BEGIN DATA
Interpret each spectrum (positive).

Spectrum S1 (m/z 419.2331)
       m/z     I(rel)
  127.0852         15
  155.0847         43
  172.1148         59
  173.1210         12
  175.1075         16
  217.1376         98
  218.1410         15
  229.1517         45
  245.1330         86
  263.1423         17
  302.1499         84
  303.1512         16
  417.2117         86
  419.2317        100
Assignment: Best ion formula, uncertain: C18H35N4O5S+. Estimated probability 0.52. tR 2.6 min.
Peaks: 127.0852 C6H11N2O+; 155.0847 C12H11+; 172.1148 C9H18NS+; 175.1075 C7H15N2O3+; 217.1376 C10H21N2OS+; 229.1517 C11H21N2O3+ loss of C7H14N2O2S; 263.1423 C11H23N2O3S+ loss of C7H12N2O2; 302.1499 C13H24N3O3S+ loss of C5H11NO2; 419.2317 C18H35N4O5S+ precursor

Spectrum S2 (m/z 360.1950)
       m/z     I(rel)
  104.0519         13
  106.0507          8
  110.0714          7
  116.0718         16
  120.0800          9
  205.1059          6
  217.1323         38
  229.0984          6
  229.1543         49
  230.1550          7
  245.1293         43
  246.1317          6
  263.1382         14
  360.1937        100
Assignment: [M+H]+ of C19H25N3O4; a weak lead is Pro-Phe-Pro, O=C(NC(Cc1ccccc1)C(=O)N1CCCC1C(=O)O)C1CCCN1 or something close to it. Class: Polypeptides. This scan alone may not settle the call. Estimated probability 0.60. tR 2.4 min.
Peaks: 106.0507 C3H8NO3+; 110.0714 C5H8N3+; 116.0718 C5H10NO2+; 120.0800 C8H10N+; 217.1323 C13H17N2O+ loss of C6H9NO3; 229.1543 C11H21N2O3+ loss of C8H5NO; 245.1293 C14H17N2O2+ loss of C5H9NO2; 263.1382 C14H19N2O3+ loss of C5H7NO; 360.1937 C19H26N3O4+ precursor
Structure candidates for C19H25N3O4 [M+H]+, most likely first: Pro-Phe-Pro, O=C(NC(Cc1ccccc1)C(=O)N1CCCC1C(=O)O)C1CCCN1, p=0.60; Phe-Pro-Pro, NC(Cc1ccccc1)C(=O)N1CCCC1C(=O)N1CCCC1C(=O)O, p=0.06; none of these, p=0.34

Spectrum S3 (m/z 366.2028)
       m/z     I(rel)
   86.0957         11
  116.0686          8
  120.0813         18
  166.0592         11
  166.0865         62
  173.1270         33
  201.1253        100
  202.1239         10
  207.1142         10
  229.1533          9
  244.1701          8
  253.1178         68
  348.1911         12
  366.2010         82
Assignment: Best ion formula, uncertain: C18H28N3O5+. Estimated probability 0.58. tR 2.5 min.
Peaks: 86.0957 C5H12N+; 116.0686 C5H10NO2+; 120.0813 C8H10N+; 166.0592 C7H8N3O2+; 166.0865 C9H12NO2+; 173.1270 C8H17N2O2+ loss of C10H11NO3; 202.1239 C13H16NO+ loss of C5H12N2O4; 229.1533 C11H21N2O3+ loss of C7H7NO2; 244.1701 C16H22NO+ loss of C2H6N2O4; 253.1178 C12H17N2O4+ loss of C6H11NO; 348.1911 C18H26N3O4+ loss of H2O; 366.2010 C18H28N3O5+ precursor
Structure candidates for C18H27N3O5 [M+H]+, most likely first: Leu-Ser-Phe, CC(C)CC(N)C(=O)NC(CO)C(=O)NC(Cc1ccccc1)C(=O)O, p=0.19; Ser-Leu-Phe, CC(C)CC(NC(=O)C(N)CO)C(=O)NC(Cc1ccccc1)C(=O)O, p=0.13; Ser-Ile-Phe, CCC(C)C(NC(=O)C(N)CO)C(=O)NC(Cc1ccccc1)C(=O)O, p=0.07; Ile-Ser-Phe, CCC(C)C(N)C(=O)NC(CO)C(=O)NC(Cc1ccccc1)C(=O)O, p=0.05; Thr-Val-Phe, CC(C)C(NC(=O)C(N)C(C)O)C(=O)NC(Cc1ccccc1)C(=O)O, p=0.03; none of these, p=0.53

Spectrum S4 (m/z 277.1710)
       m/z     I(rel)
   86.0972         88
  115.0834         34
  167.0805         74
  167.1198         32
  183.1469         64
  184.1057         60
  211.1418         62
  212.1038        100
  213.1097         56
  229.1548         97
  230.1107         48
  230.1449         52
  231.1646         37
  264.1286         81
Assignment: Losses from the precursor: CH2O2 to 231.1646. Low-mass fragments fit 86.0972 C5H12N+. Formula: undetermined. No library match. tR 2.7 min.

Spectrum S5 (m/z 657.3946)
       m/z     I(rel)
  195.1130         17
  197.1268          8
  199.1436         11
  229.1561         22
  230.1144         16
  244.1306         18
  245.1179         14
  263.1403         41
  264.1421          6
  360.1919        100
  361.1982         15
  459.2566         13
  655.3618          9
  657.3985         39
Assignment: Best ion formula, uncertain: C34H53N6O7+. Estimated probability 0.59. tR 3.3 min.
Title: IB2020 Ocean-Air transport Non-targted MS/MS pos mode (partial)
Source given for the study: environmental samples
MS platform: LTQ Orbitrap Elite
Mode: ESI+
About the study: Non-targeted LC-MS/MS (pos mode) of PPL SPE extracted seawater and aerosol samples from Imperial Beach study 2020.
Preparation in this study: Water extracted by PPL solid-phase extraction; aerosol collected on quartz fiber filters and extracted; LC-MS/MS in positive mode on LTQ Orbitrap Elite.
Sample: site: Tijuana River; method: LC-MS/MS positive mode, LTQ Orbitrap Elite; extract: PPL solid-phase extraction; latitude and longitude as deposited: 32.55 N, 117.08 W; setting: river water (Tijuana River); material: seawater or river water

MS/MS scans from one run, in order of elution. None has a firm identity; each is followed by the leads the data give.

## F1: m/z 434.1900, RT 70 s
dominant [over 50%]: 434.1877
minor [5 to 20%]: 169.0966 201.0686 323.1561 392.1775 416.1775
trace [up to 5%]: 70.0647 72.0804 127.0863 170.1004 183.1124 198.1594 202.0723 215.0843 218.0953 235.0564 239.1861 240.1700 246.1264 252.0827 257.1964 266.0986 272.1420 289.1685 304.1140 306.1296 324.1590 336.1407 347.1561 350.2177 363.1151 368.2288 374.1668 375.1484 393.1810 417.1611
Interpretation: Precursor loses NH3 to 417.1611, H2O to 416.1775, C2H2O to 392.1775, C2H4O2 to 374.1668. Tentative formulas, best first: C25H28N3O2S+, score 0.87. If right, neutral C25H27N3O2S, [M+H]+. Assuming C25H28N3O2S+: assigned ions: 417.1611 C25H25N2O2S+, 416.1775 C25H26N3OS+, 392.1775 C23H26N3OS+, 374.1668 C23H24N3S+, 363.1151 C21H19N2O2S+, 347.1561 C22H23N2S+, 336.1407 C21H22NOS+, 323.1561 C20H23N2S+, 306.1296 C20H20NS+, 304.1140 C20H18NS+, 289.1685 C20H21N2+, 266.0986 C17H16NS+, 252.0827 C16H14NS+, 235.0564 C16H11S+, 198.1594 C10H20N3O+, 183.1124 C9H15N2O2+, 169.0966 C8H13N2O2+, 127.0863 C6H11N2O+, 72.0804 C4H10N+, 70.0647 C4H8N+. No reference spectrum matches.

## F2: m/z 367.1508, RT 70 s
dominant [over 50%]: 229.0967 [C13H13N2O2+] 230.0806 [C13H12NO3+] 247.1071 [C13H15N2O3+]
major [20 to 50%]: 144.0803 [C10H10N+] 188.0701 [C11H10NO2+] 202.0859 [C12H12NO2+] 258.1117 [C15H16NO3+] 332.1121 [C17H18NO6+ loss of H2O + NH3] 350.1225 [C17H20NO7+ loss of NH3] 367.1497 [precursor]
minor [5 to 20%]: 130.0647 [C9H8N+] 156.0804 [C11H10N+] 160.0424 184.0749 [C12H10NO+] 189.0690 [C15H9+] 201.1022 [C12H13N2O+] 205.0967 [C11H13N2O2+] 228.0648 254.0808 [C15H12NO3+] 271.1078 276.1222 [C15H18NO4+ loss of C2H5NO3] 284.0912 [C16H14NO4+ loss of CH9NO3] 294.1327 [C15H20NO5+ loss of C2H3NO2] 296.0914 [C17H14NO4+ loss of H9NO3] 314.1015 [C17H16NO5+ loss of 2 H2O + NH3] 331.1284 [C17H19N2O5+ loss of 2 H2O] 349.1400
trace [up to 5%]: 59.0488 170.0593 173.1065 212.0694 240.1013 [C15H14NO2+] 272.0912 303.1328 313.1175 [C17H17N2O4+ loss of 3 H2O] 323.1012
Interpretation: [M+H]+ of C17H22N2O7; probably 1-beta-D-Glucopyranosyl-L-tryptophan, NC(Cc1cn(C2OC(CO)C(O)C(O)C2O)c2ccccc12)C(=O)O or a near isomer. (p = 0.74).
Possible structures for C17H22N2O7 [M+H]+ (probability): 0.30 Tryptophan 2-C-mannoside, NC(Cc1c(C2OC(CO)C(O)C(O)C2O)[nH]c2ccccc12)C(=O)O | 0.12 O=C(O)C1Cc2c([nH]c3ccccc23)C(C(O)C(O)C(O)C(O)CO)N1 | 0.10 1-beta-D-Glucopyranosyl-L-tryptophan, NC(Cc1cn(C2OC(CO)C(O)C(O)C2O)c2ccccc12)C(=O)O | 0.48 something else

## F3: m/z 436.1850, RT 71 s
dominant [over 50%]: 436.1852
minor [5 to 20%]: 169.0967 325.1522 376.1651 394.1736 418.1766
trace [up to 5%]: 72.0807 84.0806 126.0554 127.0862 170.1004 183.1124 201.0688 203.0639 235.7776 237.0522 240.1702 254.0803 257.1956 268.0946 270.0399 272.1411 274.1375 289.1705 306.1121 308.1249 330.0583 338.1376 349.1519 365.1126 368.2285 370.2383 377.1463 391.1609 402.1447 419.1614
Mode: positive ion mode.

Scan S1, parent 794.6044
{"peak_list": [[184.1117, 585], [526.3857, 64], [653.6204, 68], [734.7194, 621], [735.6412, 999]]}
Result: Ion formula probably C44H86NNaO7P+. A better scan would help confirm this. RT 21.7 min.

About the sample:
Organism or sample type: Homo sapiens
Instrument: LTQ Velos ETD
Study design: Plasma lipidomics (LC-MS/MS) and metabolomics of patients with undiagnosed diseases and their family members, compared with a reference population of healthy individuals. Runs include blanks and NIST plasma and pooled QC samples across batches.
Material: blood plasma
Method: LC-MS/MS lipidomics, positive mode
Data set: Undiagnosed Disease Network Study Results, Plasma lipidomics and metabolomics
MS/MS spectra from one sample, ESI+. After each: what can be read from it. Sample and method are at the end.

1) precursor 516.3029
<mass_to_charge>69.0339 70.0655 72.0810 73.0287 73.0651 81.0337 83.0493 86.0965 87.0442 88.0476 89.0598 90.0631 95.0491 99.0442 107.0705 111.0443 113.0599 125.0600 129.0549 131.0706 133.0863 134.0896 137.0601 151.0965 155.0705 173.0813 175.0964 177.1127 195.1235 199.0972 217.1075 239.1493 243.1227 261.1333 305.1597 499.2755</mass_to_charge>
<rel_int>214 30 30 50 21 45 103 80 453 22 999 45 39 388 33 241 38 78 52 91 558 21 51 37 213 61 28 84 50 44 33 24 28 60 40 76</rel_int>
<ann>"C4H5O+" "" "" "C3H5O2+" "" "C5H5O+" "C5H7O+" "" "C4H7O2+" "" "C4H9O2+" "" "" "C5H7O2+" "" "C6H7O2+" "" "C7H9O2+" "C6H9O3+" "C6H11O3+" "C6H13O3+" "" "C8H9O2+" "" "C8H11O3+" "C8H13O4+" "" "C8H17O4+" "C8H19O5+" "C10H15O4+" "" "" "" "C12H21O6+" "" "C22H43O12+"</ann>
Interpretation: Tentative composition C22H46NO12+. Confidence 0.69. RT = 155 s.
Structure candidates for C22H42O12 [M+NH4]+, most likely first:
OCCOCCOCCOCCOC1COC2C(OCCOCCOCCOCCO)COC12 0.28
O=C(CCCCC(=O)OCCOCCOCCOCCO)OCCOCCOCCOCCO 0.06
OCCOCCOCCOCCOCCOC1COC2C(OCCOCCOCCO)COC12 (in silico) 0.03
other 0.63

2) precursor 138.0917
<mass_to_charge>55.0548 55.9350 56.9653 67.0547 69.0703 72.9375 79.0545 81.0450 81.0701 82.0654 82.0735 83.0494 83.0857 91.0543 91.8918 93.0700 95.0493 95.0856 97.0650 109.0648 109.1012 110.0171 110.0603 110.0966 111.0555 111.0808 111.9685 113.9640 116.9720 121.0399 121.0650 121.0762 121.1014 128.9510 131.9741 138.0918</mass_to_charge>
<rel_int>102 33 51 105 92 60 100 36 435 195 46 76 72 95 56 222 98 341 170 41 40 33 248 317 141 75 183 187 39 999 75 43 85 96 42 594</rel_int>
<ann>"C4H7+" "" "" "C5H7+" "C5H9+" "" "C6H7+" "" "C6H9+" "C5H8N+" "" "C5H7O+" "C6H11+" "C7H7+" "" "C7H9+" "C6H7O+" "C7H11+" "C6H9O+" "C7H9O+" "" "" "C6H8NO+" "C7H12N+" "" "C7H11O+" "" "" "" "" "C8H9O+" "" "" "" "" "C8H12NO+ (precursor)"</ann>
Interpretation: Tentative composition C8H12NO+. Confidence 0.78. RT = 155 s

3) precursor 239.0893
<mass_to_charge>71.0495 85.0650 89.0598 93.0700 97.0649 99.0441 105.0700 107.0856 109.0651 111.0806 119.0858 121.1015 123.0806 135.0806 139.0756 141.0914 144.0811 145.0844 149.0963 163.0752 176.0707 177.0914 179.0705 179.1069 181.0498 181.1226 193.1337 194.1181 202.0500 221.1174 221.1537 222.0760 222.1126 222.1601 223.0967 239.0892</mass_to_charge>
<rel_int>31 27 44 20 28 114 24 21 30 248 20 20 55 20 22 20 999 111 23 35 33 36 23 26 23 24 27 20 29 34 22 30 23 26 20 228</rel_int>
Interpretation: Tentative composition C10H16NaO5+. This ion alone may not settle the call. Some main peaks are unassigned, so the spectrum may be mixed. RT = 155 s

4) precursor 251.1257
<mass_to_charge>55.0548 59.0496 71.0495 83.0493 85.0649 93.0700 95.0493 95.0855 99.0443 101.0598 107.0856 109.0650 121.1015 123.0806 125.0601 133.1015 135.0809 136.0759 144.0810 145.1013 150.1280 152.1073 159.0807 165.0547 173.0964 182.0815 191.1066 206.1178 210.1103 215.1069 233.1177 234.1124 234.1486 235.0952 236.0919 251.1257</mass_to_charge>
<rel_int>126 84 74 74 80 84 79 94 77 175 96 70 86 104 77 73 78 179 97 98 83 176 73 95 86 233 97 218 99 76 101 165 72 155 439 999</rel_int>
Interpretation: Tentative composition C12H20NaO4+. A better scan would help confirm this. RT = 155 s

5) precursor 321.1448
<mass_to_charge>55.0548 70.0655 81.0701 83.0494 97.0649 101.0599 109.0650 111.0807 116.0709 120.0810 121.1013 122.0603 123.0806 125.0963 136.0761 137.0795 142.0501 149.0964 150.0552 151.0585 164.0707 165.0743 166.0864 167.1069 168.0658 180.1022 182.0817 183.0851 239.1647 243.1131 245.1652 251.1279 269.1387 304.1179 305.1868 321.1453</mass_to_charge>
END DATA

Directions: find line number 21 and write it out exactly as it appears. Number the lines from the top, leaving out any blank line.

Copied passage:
       m/z     I(rel)